Betelgeuse Just Isn’t That Cool: Effective Temperature Alone Cannot Explain the Recent Dimming of Betelgeuse suggests that the recent dimming might be caused by increased optical absorption by dust around the star, based on a spectral analysis.

Question: The images below show absorption features assigned to titanium oxide (TiO) around Betelgeuse. Why are these features saw-tooth shaped? When I think of absorption edges the transmitted light drops when crossing from lower to higher energy photons, but here the measured light increases from lower to higher energy.

note 1: A quick check shows that these shapes are typical, so it's really just a matter of me not understanding why these features have the particular shapes that they do.

note 2: There is some discussion of Betelgeuse's titanium lines in the second half of Scott Manley's Astronomers Think They Know Why Betelgeuse Got Dimmer

Fig. 1.— Optical spectrophotometry of Betelgeuse from 2020 (black) and 2004 (red)

Fig. 1.— Optical spectrophotometry of Betelgeuse from 2020 (black) and 2004 (red).

Fig. 2.— Normalized and continuum-flattened spectra of Betelgeuse from 2020 and 2004

Fig. 2.— Normalized and continuum-flattened spectra of Betelgeuse from 2020 (black) and 2004 (red dashed), illustrating the relative depths of the Teff-sensitive TiO bands (labeled) in both spectra.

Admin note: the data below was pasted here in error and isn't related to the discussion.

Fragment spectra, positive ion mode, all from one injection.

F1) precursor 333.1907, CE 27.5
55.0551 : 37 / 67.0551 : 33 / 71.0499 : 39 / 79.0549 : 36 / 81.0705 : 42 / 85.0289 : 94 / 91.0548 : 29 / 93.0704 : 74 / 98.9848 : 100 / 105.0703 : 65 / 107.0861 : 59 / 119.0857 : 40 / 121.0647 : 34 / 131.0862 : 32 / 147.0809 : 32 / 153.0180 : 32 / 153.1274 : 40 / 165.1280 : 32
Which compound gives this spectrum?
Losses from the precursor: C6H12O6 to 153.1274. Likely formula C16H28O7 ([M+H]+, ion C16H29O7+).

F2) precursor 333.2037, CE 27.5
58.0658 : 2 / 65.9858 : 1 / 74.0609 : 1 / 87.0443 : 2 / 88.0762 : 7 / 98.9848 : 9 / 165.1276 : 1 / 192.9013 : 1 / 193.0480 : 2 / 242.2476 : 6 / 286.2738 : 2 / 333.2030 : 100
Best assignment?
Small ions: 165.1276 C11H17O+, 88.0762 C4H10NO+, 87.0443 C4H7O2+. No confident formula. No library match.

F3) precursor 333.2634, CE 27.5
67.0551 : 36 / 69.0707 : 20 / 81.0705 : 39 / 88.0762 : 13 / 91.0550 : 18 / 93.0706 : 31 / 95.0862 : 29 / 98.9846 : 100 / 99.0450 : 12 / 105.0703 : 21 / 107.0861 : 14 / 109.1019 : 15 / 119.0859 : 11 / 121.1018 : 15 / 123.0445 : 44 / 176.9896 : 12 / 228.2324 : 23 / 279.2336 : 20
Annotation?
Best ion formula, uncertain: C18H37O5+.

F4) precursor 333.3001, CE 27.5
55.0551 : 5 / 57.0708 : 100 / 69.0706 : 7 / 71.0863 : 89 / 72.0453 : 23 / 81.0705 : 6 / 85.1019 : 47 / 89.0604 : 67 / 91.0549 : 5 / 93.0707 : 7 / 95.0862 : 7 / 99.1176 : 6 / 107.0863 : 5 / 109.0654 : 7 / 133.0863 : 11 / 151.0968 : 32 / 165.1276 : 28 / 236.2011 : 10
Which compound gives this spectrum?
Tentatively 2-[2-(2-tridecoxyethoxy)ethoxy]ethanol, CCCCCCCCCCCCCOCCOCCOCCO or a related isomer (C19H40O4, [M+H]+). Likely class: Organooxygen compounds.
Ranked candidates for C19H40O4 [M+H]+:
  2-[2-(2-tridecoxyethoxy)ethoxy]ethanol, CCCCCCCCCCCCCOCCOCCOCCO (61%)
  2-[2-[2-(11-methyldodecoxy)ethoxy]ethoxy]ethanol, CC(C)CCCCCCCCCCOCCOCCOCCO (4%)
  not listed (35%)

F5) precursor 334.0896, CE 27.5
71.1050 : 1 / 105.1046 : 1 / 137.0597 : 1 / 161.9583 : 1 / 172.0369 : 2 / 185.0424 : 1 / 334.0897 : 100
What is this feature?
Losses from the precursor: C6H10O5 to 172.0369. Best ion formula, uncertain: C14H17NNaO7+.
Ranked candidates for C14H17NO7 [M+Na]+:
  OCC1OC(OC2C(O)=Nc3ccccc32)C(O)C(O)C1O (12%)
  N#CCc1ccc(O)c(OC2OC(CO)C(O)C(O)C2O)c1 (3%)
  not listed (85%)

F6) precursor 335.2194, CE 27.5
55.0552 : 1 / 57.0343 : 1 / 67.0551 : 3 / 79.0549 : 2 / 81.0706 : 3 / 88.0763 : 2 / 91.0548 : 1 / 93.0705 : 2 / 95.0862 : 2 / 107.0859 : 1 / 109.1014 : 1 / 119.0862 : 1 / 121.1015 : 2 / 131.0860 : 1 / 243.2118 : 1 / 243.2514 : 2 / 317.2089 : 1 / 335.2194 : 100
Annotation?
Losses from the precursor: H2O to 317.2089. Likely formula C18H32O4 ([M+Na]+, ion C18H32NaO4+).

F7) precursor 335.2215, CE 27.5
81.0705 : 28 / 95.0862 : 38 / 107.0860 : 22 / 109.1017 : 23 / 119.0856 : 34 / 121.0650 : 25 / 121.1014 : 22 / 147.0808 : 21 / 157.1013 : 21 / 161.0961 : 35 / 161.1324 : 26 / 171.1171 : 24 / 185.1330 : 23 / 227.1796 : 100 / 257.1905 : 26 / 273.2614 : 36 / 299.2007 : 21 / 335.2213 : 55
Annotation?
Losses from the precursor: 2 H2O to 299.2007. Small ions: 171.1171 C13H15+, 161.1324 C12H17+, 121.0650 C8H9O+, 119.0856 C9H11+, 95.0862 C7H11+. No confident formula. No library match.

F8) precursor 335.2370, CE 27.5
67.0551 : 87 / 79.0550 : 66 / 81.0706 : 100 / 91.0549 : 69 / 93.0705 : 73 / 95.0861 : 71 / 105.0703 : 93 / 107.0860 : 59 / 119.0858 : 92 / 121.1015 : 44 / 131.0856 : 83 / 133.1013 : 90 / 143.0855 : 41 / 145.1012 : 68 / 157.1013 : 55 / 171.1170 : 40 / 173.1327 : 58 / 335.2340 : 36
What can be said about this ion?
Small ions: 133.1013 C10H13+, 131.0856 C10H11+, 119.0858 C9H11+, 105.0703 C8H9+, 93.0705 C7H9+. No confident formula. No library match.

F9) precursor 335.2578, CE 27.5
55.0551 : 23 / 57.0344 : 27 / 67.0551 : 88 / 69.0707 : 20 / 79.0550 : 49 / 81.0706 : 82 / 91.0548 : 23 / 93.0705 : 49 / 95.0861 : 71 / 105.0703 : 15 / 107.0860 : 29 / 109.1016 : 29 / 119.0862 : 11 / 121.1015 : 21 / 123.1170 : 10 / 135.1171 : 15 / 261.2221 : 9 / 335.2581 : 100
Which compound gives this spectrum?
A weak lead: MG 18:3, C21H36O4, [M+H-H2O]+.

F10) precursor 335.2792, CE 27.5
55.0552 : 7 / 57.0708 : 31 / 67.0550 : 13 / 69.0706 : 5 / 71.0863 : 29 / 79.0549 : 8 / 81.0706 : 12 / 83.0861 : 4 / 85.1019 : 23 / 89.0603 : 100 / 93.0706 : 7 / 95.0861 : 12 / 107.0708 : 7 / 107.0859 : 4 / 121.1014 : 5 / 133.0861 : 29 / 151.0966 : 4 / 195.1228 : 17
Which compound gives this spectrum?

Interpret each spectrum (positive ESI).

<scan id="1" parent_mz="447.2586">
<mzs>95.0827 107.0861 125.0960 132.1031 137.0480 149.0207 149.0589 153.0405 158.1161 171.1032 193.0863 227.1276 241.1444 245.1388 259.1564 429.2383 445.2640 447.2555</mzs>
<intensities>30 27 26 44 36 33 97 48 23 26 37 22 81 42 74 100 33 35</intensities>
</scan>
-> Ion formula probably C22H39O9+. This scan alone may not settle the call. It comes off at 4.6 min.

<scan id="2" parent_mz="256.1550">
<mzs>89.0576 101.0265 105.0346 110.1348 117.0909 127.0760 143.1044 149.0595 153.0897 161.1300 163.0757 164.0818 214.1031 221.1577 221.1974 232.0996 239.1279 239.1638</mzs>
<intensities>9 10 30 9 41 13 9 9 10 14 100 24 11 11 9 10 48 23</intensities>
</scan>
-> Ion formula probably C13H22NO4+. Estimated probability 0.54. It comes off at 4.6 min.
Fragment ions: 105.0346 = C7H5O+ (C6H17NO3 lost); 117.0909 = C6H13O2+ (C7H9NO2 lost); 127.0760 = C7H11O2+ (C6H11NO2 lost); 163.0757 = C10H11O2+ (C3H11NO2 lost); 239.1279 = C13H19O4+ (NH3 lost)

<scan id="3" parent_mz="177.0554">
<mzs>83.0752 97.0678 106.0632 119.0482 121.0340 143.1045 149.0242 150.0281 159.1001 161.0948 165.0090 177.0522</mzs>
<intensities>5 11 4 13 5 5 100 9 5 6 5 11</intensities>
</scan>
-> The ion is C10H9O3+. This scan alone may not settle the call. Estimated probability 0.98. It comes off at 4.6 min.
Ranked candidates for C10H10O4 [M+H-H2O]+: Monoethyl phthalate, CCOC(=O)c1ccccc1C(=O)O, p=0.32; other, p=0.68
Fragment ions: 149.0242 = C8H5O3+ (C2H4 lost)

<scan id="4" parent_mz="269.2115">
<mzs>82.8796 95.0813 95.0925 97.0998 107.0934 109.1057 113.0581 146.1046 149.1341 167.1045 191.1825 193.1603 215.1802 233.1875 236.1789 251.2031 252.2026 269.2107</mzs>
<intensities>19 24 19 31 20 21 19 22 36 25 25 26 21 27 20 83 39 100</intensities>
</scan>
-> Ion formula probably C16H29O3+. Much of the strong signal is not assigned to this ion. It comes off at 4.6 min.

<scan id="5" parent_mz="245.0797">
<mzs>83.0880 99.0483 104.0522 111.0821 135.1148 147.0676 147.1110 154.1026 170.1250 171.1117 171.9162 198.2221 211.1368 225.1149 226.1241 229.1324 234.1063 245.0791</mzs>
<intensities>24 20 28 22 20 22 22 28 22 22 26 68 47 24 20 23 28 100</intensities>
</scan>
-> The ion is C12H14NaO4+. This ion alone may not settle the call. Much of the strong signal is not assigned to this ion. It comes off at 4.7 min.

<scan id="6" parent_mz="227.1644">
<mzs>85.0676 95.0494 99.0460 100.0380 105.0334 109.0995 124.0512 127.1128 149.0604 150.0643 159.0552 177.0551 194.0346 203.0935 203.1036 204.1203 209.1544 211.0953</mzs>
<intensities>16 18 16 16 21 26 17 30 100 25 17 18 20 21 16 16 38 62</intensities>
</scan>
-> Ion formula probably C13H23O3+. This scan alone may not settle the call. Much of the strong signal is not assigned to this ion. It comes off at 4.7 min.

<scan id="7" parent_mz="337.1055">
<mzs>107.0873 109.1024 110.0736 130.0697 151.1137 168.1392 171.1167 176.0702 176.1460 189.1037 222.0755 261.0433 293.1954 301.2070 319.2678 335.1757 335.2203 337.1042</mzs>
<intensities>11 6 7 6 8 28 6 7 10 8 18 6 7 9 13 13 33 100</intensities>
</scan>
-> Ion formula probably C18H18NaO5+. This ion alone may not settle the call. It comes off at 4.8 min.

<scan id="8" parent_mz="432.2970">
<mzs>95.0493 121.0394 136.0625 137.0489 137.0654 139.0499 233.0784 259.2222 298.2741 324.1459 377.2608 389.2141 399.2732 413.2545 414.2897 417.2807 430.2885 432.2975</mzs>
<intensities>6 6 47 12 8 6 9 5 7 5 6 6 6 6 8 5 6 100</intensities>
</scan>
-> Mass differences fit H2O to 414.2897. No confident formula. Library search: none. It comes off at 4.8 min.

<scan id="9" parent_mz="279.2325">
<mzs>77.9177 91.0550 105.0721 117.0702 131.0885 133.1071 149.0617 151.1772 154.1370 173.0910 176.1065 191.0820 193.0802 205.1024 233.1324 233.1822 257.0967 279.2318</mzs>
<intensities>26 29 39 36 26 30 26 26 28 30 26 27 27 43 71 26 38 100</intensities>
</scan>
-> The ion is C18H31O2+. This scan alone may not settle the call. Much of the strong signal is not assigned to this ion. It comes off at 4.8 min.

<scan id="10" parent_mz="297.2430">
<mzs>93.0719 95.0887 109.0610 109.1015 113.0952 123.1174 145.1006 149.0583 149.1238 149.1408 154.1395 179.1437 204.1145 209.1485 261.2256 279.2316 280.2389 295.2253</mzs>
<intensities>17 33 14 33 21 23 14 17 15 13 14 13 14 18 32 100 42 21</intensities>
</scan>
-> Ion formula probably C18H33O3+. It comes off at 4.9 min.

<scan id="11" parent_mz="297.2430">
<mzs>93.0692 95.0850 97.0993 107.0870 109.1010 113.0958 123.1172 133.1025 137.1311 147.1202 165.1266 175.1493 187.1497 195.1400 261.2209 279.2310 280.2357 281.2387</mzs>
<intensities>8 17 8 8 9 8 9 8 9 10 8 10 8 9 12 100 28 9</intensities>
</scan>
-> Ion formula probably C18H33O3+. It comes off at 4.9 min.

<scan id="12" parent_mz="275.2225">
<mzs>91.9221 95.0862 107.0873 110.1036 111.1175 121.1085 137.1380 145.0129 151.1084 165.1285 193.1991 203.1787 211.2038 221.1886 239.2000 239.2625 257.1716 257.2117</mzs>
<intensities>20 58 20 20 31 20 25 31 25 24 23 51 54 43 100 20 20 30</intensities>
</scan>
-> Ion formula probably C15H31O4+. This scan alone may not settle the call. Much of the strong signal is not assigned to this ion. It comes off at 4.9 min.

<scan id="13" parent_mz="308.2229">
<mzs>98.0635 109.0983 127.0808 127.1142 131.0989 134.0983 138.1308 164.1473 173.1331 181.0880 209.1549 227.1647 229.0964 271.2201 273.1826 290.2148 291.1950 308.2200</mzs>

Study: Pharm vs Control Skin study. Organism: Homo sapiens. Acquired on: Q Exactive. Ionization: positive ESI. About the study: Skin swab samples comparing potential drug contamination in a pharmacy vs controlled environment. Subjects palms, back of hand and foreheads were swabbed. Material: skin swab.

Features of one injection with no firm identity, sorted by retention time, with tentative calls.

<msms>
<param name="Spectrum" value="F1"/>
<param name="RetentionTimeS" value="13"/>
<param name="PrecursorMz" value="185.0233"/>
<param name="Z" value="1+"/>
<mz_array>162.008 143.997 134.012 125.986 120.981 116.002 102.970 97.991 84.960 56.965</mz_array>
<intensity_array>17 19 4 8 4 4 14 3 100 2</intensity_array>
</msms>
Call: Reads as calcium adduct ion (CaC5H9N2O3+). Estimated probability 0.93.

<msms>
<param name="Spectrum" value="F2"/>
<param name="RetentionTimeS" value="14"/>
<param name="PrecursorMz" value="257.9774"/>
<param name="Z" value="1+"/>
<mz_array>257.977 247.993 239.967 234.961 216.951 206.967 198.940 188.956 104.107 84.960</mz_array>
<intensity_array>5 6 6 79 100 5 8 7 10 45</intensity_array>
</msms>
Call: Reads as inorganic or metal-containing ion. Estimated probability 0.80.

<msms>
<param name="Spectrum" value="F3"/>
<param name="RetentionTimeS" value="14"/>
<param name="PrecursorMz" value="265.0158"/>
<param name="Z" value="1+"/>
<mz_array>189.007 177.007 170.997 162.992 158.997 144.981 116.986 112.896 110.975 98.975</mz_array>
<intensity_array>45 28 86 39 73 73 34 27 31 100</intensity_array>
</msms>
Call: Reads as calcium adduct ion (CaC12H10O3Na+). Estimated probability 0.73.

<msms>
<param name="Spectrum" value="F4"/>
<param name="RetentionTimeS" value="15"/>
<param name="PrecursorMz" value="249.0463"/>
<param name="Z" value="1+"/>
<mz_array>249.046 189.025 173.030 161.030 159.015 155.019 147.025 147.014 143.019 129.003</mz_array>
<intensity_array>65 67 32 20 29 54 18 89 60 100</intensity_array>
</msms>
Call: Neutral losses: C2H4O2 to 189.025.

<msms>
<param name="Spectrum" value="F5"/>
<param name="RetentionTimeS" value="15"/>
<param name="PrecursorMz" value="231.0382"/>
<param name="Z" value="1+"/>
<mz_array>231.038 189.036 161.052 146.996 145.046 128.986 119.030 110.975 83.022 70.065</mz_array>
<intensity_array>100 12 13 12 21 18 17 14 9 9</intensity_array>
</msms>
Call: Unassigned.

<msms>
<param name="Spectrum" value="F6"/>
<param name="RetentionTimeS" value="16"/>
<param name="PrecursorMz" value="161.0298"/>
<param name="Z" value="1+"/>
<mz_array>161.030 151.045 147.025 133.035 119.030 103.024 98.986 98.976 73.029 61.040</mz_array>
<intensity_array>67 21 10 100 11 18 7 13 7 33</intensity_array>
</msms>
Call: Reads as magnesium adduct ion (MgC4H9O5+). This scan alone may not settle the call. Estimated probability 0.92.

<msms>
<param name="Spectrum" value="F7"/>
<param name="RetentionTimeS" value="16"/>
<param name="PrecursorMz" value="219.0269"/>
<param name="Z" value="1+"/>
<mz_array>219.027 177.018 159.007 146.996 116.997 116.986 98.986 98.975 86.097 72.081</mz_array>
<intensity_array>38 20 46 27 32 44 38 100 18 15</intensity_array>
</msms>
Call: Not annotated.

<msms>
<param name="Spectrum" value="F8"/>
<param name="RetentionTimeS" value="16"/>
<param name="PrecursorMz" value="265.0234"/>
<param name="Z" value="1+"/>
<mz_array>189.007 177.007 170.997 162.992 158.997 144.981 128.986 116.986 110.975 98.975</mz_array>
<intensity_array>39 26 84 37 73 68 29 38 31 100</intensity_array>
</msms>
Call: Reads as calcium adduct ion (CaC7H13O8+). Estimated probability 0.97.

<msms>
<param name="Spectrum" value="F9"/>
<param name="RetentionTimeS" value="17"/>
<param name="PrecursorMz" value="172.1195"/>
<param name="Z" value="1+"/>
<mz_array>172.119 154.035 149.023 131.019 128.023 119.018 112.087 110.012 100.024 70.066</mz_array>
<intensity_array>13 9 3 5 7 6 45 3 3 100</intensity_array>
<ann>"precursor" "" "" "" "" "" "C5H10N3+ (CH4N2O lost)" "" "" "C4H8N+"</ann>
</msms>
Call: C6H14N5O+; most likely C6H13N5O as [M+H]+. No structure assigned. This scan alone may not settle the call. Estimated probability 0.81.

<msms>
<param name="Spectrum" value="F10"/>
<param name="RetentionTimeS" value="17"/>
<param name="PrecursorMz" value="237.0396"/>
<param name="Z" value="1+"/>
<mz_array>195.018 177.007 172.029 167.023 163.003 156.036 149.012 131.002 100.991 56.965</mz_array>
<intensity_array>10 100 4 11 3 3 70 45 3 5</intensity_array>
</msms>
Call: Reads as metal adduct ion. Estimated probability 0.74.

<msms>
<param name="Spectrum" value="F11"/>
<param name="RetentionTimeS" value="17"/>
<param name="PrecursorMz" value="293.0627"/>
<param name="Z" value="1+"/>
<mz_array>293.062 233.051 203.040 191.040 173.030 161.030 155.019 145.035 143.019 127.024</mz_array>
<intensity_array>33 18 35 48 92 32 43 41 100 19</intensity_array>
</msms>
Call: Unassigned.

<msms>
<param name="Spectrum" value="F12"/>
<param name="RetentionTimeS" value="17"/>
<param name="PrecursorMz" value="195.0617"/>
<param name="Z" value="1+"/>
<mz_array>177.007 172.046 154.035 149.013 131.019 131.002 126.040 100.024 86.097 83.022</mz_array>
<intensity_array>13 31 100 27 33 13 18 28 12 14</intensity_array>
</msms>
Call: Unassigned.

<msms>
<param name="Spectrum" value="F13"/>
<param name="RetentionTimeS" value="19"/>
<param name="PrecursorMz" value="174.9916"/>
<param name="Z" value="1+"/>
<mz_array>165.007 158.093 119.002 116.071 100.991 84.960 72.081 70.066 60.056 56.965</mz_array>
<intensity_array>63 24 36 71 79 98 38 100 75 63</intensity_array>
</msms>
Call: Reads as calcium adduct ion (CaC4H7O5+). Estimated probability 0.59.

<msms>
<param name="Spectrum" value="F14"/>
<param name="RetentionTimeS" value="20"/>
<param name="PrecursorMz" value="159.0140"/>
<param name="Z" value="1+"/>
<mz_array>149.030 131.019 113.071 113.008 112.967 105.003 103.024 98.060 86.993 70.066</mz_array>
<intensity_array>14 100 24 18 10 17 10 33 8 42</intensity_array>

• 1
    $\begingroup$ From the first look at 1D spectrum, it reminds me of when trace is not perfectly parallel to x or y axis and the periodic sawtooth shape like that can happen when you do integer approximation (because pixel is integer but trace can land at any continuous values) during the aperture extraction. This effect is mitigated by using larger aperture, or using interpolation to avoid integer approximation. $\endgroup$ Commented Nov 20, 2020 at 14:38
  • 2
    $\begingroup$ This sort of shape is typical of absorption/emission features of asymmetric diatomic molecules (e.g., CO, TiO); it has everything to do with the quantum mechanics of molecules and nothing to do with aperture extraction. $\endgroup$ Commented May 6, 2022 at 12:10
  • 1
    $\begingroup$ I could be totally off base here, but maybe it’s the result of asymmetrical line broadening? Perhaps instead of increasing and then dropping like it appears to, the peak is the continuum, and up until that point it was being pulled down by the previous TiO line being broadened in just one direction. This would be inconsistent with figure two, so it’s definitely not the sole perpetrator here, but might play a role? $\endgroup$
    – Justin T
    Commented Aug 15, 2022 at 19:46
  • 1
    $\begingroup$ Just bumped into this, pertaining to the TiO bands being sawtooth shaped: britastro.org/observations/…. See the last sentence of the second paragraph. Apparently due to rotation and vibration of TiO molecules in relatively cool stellar atmospheres. But I still do not know why the bands are sawtooth shaped. $\endgroup$
    – Ed V
    Commented Aug 26, 2022 at 0:45
  • 2
    $\begingroup$ @EdV That's a beautiful paper with a very nice looking sawtooth pattern reproduced, thanks! Yes I don't know what it is saying either. I think it's time for a new question post, now deciding between Chemistry SE and Matter Modeling SE and will probably choose the latter because your paper is the result of exactly the kin of modeling they talk about there. $\endgroup$
    – uhoh
    Commented Feb 1, 2023 at 21:20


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